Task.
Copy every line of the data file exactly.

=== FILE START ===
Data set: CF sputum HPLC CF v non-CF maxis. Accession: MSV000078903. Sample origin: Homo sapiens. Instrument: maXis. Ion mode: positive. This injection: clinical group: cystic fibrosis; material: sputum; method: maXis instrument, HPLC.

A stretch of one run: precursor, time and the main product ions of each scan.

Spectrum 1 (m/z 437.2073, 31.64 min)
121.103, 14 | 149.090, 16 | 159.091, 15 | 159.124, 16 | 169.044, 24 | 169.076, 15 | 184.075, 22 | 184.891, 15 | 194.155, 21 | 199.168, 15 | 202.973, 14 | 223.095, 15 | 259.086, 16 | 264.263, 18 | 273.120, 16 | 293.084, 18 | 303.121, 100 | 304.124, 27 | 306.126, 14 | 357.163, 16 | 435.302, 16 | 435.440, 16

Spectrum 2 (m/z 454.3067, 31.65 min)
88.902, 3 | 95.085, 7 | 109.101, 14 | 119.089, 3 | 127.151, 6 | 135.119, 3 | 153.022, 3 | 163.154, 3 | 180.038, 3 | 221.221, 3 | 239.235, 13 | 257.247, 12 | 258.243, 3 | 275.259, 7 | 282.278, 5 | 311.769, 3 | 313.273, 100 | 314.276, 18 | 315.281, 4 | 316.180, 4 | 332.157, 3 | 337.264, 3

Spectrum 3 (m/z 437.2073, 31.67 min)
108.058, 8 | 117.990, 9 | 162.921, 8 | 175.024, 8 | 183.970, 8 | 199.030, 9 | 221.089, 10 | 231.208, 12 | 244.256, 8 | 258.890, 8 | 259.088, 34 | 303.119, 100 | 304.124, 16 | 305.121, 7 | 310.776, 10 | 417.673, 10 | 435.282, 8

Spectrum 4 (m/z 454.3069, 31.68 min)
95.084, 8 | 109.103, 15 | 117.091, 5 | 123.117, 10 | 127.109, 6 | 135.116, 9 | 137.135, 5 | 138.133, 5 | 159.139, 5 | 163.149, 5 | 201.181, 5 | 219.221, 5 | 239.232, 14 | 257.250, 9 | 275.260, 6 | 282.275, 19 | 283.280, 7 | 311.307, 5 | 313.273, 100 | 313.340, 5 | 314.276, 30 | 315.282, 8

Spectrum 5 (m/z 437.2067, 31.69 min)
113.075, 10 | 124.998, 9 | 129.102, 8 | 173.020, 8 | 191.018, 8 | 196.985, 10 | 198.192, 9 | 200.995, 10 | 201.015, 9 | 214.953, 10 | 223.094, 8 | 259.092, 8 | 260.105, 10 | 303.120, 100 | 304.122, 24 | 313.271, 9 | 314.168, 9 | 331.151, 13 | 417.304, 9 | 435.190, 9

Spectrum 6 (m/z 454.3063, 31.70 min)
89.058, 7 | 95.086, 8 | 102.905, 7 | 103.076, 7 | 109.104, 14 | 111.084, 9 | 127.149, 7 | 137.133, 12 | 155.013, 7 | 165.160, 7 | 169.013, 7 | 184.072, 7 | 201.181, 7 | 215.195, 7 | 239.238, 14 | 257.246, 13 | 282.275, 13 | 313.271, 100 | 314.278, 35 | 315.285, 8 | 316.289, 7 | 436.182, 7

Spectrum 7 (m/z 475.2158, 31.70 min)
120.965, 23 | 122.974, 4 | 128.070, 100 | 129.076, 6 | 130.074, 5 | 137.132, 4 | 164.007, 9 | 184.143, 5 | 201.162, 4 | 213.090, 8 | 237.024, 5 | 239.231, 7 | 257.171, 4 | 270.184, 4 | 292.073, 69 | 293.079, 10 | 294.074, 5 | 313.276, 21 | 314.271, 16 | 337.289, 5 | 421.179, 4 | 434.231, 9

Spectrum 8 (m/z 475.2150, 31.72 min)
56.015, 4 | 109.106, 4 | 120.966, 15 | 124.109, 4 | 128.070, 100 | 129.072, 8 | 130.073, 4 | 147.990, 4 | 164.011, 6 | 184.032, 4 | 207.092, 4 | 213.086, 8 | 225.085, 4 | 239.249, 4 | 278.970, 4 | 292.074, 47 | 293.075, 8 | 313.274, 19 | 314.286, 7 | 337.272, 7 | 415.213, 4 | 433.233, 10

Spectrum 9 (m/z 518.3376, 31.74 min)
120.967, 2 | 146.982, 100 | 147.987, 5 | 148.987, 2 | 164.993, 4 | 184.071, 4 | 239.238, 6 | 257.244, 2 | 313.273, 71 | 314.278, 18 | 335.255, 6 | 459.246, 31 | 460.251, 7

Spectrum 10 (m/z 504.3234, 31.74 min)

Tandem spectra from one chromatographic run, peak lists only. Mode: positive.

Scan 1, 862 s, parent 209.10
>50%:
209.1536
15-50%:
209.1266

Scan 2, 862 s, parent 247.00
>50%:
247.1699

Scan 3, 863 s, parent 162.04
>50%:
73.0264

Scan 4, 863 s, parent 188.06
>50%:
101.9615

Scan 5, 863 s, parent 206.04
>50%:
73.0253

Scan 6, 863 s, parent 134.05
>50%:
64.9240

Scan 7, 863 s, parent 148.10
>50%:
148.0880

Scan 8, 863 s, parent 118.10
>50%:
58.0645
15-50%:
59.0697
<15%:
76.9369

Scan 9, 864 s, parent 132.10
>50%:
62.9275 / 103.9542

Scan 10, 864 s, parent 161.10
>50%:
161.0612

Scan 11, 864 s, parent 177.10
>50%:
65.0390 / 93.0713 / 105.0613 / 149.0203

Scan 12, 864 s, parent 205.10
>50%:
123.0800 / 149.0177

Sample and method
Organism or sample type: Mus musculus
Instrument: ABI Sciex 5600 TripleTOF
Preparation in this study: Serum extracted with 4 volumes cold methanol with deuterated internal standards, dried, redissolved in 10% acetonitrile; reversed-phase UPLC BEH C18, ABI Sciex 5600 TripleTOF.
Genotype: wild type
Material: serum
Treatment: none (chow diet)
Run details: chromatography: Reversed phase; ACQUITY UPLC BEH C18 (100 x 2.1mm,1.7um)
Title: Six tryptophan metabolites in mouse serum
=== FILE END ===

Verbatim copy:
Data set: CF sputum HPLC CF v non-CF maxis. Accession: MSV000078903. Sample origin: Homo sapiens. Instrument: maXis. Ion mode: positive. This injection: clinical group: cystic fibrosis; material: sputum; method: maXis instrument, HPLC.

A stretch of one run: precursor, time and the main product ions of each scan.

Spectrum 1 (m/z 437.2073, 31.64 min)
121.103, 14 | 149.090, 16 | 159.091, 15 | 159.124, 16 | 169.044, 24 | 169.076, 15 | 184.075, 22 | 184.891, 15 | 194.155, 21 | 199.168, 15 | 202.973, 14 | 223.095, 15 | 259.086, 16 | 264.263, 18 | 273.120, 16 | 293.084, 18 | 303.121, 100 | 304.124, 27 | 306.126, 14 | 357.163, 16 | 435.302, 16 | 435.440, 16

Spectrum 2 (m/z 454.3067, 31.65 min)
88.902, 3 | 95.085, 7 | 109.101, 14 | 119.089, 3 | 127.151, 6 | 135.119, 3 | 153.022, 3 | 163.154, 3 | 180.038, 3 | 221.221, 3 | 239.235, 13 | 257.247, 12 | 258.243, 3 | 275.259, 7 | 282.278, 5 | 311.769, 3 | 313.273, 100 | 314.276, 18 | 315.281, 4 | 316.180, 4 | 332.157, 3 | 337.264, 3

Spectrum 3 (m/z 437.2073, 31.67 min)
108.058, 8 | 117.990, 9 | 162.921, 8 | 175.024, 8 | 183.970, 8 | 199.030, 9 | 221.089, 10 | 231.208, 12 | 244.256, 8 | 258.890, 8 | 259.088, 34 | 303.119, 100 | 304.124, 16 | 305.121, 7 | 310.776, 10 | 417.673, 10 | 435.282, 8

Spectrum 4 (m/z 454.3069, 31.68 min)
95.084, 8 | 109.103, 15 | 117.091, 5 | 123.117, 10 | 127.109, 6 | 135.116, 9 | 137.135, 5 | 138.133, 5 | 159.139, 5 | 163.149, 5 | 201.181, 5 | 219.221, 5 | 239.232, 14 | 257.250, 9 | 275.260, 6 | 282.275, 19 | 283.280, 7 | 311.307, 5 | 313.273, 100 | 313.340, 5 | 314.276, 30 | 315.282, 8

Spectrum 5 (m/z 437.2067, 31.69 min)
113.075, 10 | 124.998, 9 | 129.102, 8 | 173.020, 8 | 191.018, 8 | 196.985, 10 | 198.192, 9 | 200.995, 10 | 201.015, 9 | 214.953, 10 | 223.094, 8 | 259.092, 8 | 260.105, 10 | 303.120, 100 | 304.122, 24 | 313.271, 9 | 314.168, 9 | 331.151, 13 | 417.304, 9 | 435.190, 9

Spectrum 6 (m/z 454.3063, 31.70 min)
89.058, 7 | 95.086, 8 | 102.905, 7 | 103.076, 7 | 109.104, 14 | 111.084, 9 | 127.149, 7 | 137.133, 12 | 155.013, 7 | 165.160, 7 | 169.013, 7 | 184.072, 7 | 201.181, 7 | 215.195, 7 | 239.238, 14 | 257.246, 13 | 282.275, 13 | 313.271, 100 | 314.278, 35 | 315.285, 8 | 316.289, 7 | 436.182, 7

Spectrum 7 (m/z 475.2158, 31.70 min)
120.965, 23 | 122.974, 4 | 128.070, 100 | 129.076, 6 | 130.074, 5 | 137.132, 4 | 164.007, 9 | 184.143, 5 | 201.162, 4 | 213.090, 8 | 237.024, 5 | 239.231, 7 | 257.171, 4 | 270.184, 4 | 292.073, 69 | 293.079, 10 | 294.074, 5 | 313.276, 21 | 314.271, 16 | 337.289, 5 | 421.179, 4 | 434.231, 9

Spectrum 8 (m/z 475.2150, 31.72 min)
56.015, 4 | 109.106, 4 | 120.966, 15 | 124.109, 4 | 128.070, 100 | 129.072, 8 | 130.073, 4 | 147.990, 4 | 164.011, 6 | 184.032, 4 | 207.092, 4 | 213.086, 8 | 225.085, 4 | 239.249, 4 | 278.970, 4 | 292.074, 47 | 293.075, 8 | 313.274, 19 | 314.286, 7 | 337.272, 7 | 415.213, 4 | 433.233, 10

Spectrum 9 (m/z 518.3376, 31.74 min)
120.967, 2 | 146.982, 100 | 147.987, 5 | 148.987, 2 | 164.993, 4 | 184.071, 4 | 239.238, 6 | 257.244, 2 | 313.273, 71 | 314.278, 18 | 335.255, 6 | 459.246, 31 | 460.251, 7

Spectrum 10 (m/z 504.3234, 31.74 min)

Tandem spectra from one chromatographic run, peak lists only. Mode: positive.

Scan 1, 862 s, parent 209.10
>50%:
209.1536
15-50%:
209.1266

Scan 2, 862 s, parent 247.00
>50%:
247.1699

Scan 3, 863 s, parent 162.04
>50%:
73.0264

Scan 4, 863 s, parent 188.06
>50%:
101.9615

Scan 5, 863 s, parent 206.04
>50%:
73.0253

Scan 6, 863 s, parent 134.05
>50%:
64.9240

Scan 7, 863 s, parent 148.10
>50%:
148.0880

Scan 8, 863 s, parent 118.10
>50%:
58.0645
15-50%:
59.0697
<15%:
76.9369

Scan 9, 864 s, parent 132.10
>50%:
62.9275 / 103.9542

Scan 10, 864 s, parent 161.10
>50%:
161.0612

Scan 11, 864 s, parent 177.10
>50%:
65.0390 / 93.0713 / 105.0613 / 149.0203

Scan 12, 864 s, parent 205.10
>50%:
123.0800 / 149.0177

Sample and method
Organism or sample type: Mus musculus
Instrument: ABI Sciex 5600 TripleTOF
Preparation in this study: Serum extracted with 4 volumes cold methanol with deuterated internal standards, dried, redissolved in 10% acetonitrile; reversed-phase UPLC BEH C18, ABI Sciex 5600 TripleTOF.
Genotype: wild type
Material: serum
Treatment: none (chow diet)
Run details: chromatography: Reversed phase; ACQUITY UPLC BEH C18 (100 x 2.1mm,1.7um)
Title: Six tryptophan metabolites in mouse serum